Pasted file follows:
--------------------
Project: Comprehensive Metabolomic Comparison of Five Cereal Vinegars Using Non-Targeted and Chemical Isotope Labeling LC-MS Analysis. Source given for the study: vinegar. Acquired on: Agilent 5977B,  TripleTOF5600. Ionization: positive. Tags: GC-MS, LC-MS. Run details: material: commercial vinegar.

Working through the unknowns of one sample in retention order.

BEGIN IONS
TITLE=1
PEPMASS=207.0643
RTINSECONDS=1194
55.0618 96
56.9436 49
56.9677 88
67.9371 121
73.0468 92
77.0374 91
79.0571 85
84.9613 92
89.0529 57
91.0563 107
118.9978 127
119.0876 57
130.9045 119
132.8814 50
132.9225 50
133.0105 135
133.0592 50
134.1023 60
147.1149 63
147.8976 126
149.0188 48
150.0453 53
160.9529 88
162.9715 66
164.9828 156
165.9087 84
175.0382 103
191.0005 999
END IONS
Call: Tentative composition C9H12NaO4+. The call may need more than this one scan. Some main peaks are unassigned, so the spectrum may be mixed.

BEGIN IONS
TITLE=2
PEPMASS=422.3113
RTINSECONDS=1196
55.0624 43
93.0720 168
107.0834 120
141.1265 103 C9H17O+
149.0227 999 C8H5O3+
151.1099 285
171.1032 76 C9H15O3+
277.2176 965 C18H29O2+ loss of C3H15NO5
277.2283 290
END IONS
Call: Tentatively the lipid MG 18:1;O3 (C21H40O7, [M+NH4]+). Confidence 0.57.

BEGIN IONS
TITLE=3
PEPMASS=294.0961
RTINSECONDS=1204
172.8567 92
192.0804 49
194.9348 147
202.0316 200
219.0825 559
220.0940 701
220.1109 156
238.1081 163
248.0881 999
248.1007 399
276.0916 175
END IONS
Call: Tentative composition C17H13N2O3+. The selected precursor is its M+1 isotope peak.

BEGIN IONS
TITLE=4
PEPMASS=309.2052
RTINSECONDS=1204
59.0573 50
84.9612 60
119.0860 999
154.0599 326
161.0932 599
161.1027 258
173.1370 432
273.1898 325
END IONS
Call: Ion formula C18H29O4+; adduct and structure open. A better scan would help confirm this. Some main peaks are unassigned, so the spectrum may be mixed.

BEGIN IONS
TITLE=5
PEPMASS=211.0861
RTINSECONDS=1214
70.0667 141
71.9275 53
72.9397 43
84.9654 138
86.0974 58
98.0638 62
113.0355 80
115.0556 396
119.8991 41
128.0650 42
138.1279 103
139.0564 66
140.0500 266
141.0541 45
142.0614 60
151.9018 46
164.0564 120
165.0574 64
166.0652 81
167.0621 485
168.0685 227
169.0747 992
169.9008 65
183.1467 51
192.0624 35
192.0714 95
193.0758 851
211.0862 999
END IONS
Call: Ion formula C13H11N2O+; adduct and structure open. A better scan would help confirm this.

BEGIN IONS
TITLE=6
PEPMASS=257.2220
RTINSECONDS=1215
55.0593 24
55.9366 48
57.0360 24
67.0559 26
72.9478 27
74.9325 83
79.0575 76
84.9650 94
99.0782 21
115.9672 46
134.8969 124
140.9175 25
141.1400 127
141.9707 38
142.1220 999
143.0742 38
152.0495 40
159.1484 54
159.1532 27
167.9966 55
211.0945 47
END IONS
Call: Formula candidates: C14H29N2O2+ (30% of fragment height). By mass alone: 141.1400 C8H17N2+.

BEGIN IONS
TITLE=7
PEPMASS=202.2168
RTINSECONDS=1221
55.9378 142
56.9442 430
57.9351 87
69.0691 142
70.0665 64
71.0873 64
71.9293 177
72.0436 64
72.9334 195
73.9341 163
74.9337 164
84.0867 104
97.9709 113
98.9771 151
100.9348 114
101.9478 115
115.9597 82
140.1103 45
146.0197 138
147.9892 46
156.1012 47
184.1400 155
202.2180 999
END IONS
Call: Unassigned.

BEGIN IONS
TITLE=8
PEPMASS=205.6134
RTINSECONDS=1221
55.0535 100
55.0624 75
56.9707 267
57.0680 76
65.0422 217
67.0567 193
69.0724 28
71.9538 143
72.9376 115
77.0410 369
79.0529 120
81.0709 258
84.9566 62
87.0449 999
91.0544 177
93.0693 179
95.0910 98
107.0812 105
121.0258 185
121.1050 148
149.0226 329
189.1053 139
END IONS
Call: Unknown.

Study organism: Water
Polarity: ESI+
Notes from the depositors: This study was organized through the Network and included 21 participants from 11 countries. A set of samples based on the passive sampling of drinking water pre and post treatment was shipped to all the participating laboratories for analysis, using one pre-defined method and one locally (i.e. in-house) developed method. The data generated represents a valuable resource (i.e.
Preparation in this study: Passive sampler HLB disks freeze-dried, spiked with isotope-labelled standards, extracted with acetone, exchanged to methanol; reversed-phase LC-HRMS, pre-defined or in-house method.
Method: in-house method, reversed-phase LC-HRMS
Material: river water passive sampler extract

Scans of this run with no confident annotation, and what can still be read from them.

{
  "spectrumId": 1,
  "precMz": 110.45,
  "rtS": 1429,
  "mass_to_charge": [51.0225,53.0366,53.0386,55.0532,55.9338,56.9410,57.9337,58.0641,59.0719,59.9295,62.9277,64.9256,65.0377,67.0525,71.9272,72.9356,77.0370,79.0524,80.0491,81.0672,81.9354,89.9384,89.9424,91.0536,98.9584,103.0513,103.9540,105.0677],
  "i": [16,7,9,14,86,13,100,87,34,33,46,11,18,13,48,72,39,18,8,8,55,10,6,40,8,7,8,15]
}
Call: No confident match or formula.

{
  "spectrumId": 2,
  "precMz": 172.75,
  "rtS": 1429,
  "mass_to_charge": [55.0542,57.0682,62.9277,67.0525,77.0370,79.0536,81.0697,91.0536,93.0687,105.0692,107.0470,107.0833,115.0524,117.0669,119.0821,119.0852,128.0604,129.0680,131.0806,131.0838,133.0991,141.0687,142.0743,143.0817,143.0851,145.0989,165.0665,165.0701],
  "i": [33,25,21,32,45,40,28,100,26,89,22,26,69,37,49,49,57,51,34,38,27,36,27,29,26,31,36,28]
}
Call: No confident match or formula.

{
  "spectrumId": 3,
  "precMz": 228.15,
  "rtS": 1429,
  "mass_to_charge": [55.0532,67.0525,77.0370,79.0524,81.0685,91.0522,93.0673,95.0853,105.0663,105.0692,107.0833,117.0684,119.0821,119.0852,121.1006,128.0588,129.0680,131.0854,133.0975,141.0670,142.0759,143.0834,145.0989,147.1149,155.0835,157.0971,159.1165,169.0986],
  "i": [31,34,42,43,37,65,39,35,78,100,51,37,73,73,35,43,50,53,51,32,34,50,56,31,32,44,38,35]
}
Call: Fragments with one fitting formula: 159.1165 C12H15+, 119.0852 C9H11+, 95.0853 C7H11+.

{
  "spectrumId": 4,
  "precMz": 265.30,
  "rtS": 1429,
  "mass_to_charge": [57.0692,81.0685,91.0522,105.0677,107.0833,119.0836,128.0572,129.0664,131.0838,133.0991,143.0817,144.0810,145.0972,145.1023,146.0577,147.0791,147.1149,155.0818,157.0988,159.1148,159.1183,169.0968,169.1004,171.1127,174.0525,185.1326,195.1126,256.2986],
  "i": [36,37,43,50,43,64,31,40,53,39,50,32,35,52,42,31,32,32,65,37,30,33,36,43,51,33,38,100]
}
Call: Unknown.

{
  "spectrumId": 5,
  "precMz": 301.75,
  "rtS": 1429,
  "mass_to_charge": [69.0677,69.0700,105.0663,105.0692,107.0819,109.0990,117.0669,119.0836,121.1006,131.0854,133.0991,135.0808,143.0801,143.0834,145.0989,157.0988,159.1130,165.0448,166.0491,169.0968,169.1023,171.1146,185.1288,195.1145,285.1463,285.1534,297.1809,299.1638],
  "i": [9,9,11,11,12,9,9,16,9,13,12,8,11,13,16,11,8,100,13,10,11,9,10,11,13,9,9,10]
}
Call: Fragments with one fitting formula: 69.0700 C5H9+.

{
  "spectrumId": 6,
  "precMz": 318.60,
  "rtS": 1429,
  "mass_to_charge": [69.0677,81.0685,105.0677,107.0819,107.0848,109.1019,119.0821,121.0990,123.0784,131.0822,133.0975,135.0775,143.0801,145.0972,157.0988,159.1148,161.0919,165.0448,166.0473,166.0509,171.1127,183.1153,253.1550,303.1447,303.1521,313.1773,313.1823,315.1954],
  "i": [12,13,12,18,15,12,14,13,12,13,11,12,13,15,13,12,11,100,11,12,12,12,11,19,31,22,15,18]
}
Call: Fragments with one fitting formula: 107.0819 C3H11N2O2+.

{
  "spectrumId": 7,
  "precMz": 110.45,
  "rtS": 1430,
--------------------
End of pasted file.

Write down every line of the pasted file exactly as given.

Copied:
Project: Comprehensive Metabolomic Comparison of Five Cereal Vinegars Using Non-Targeted and Chemical Isotope Labeling LC-MS Analysis. Source given for the study: vinegar. Acquired on: Agilent 5977B,  TripleTOF5600. Ionization: positive. Tags: GC-MS, LC-MS. Run details: material: commercial vinegar.

Working through the unknowns of one sample in retention order.

BEGIN IONS
TITLE=1
PEPMASS=207.0643
RTINSECONDS=1194
55.0618 96
56.9436 49
56.9677 88
67.9371 121
73.0468 92
77.0374 91
79.0571 85
84.9613 92
89.0529 57
91.0563 107
118.9978 127
119.0876 57
130.9045 119
132.8814 50
132.9225 50
133.0105 135
133.0592 50
134.1023 60
147.1149 63
147.8976 126
149.0188 48
150.0453 53
160.9529 88
162.9715 66
164.9828 156
165.9087 84
175.0382 103
191.0005 999
END IONS
Call: Tentative composition C9H12NaO4+. The call may need more than this one scan. Some main peaks are unassigned, so the spectrum may be mixed.

BEGIN IONS
TITLE=2
PEPMASS=422.3113
RTINSECONDS=1196
55.0624 43
93.0720 168
107.0834 120
141.1265 103 C9H17O+
149.0227 999 C8H5O3+
151.1099 285
171.1032 76 C9H15O3+
277.2176 965 C18H29O2+ loss of C3H15NO5
277.2283 290
END IONS
Call: Tentatively the lipid MG 18:1;O3 (C21H40O7, [M+NH4]+). Confidence 0.57.

BEGIN IONS
TITLE=3
PEPMASS=294.0961
RTINSECONDS=1204
172.8567 92
192.0804 49
194.9348 147
202.0316 200
219.0825 559
220.0940 701
220.1109 156
238.1081 163
248.0881 999
248.1007 399
276.0916 175
END IONS
Call: Tentative composition C17H13N2O3+. The selected precursor is its M+1 isotope peak.

BEGIN IONS
TITLE=4
PEPMASS=309.2052
RTINSECONDS=1204
59.0573 50
84.9612 60
119.0860 999
154.0599 326
161.0932 599
161.1027 258
173.1370 432
273.1898 325
END IONS
Call: Ion formula C18H29O4+; adduct and structure open. A better scan would help confirm this. Some main peaks are unassigned, so the spectrum may be mixed.

BEGIN IONS
TITLE=5
PEPMASS=211.0861
RTINSECONDS=1214
70.0667 141
71.9275 53
72.9397 43
84.9654 138
86.0974 58
98.0638 62
113.0355 80
115.0556 396
119.8991 41
128.0650 42
138.1279 103
139.0564 66
140.0500 266
141.0541 45
142.0614 60
151.9018 46
164.0564 120
165.0574 64
166.0652 81
167.0621 485
168.0685 227
169.0747 992
169.9008 65
183.1467 51
192.0624 35
192.0714 95
193.0758 851
211.0862 999
END IONS
Call: Ion formula C13H11N2O+; adduct and structure open. A better scan would help confirm this.

BEGIN IONS
TITLE=6
PEPMASS=257.2220
RTINSECONDS=1215
55.0593 24
55.9366 48
57.0360 24
67.0559 26
72.9478 27
74.9325 83
79.0575 76
84.9650 94
99.0782 21
115.9672 46
134.8969 124
140.9175 25
141.1400 127
141.9707 38
142.1220 999
143.0742 38
152.0495 40
159.1484 54
159.1532 27
167.9966 55
211.0945 47
END IONS
Call: Formula candidates: C14H29N2O2+ (30% of fragment height). By mass alone: 141.1400 C8H17N2+.

BEGIN IONS
TITLE=7
PEPMASS=202.2168
RTINSECONDS=1221
55.9378 142
56.9442 430
57.9351 87
69.0691 142
70.0665 64
71.0873 64
71.9293 177
72.0436 64
72.9334 195
73.9341 163
74.9337 164
84.0867 104
97.9709 113
98.9771 151
100.9348 114
101.9478 115
115.9597 82
140.1103 45
146.0197 138
147.9892 46
156.1012 47
184.1400 155
202.2180 999
END IONS
Call: Unassigned.

BEGIN IONS
TITLE=8
PEPMASS=205.6134
RTINSECONDS=1221
55.0535 100
55.0624 75
56.9707 267
57.0680 76
65.0422 217
67.0567 193
69.0724 28
71.9538 143
72.9376 115
77.0410 369
79.0529 120
81.0709 258
84.9566 62
87.0449 999
91.0544 177
93.0693 179
95.0910 98
107.0812 105
121.0258 185
121.1050 148
149.0226 329
189.1053 139
END IONS
Call: Unknown.

Study organism: Water
Polarity: ESI+
Notes from the depositors: This study was organized through the Network and included 21 participants from 11 countries. A set of samples based on the passive sampling of drinking water pre and post treatment was shipped to all the participating laboratories for analysis, using one pre-defined method and one locally (i.e. in-house) developed method. The data generated represents a valuable resource (i.e.
Preparation in this study: Passive sampler HLB disks freeze-dried, spiked with isotope-labelled standards, extracted with acetone, exchanged to methanol; reversed-phase LC-HRMS, pre-defined or in-house method.
Method: in-house method, reversed-phase LC-HRMS
Material: river water passive sampler extract

Scans of this run with no confident annotation, and what can still be read from them.

{
  "spectrumId": 1,
  "precMz": 110.45,
  "rtS": 1429,
  "mass_to_charge": [51.0225,53.0366,53.0386,55.0532,55.9338,56.9410,57.9337,58.0641,59.0719,59.9295,62.9277,64.9256,65.0377,67.0525,71.9272,72.9356,77.0370,79.0524,80.0491,81.0672,81.9354,89.9384,89.9424,91.0536,98.9584,103.0513,103.9540,105.0677],
  "i": [16,7,9,14,86,13,100,87,34,33,46,11,18,13,48,72,39,18,8,8,55,10,6,40,8,7,8,15]
}
Call: No confident match or formula.

{
  "spectrumId": 2,
  "precMz": 172.75,
  "rtS": 1429,
  "mass_to_charge": [55.0542,57.0682,62.9277,67.0525,77.0370,79.0536,81.0697,91.0536,93.0687,105.0692,107.0470,107.0833,115.0524,117.0669,119.0821,119.0852,128.0604,129.0680,131.0806,131.0838,133.0991,141.0687,142.0743,143.0817,143.0851,145.0989,165.0665,165.0701],
  "i": [33,25,21,32,45,40,28,100,26,89,22,26,69,37,49,49,57,51,34,38,27,36,27,29,26,31,36,28]
}
Call: No confident match or formula.

{
  "spectrumId": 3,
  "precMz": 228.15,
  "rtS": 1429,
  "mass_to_charge": [55.0532,67.0525,77.0370,79.0524,81.0685,91.0522,93.0673,95.0853,105.0663,105.0692,107.0833,117.0684,119.0821,119.0852,121.1006,128.0588,129.0680,131.0854,133.0975,141.0670,142.0759,143.0834,145.0989,147.1149,155.0835,157.0971,159.1165,169.0986],
  "i": [31,34,42,43,37,65,39,35,78,100,51,37,73,73,35,43,50,53,51,32,34,50,56,31,32,44,38,35]
}
Call: Fragments with one fitting formula: 159.1165 C12H15+, 119.0852 C9H11+, 95.0853 C7H11+.

{
  "spectrumId": 4,
  "precMz": 265.30,
  "rtS": 1429,
  "mass_to_charge": [57.0692,81.0685,91.0522,105.0677,107.0833,119.0836,128.0572,129.0664,131.0838,133.0991,143.0817,144.0810,145.0972,145.1023,146.0577,147.0791,147.1149,155.0818,157.0988,159.1148,159.1183,169.0968,169.1004,171.1127,174.0525,185.1326,195.1126,256.2986],
  "i": [36,37,43,50,43,64,31,40,53,39,50,32,35,52,42,31,32,32,65,37,30,33,36,43,51,33,38,100]
}
Call: Unknown.

{
  "spectrumId": 5,
  "precMz": 301.75,
  "rtS": 1429,
  "mass_to_charge": [69.0677,69.0700,105.0663,105.0692,107.0819,109.0990,117.0669,119.0836,121.1006,131.0854,133.0991,135.0808,143.0801,143.0834,145.0989,157.0988,159.1130,165.0448,166.0491,169.0968,169.1023,171.1146,185.1288,195.1145,285.1463,285.1534,297.1809,299.1638],
  "i": [9,9,11,11,12,9,9,16,9,13,12,8,11,13,16,11,8,100,13,10,11,9,10,11,13,9,9,10]
}
Call: Fragments with one fitting formula: 69.0700 C5H9+.

{
  "spectrumId": 6,
  "precMz": 318.60,
  "rtS": 1429,
  "mass_to_charge": [69.0677,81.0685,105.0677,107.0819,107.0848,109.1019,119.0821,121.0990,123.0784,131.0822,133.0975,135.0775,143.0801,145.0972,157.0988,159.1148,161.0919,165.0448,166.0473,166.0509,171.1127,183.1153,253.1550,303.1447,303.1521,313.1773,313.1823,315.1954],
  "i": [12,13,12,18,15,12,14,13,12,13,11,12,13,15,13,12,11,100,11,12,12,12,11,19,31,22,15,18]
}
Call: Fragments with one fitting formula: 107.0819 C3H11N2O2+.

{
  "spectrumId": 7,
  "precMz": 110.45,
  "rtS": 1430,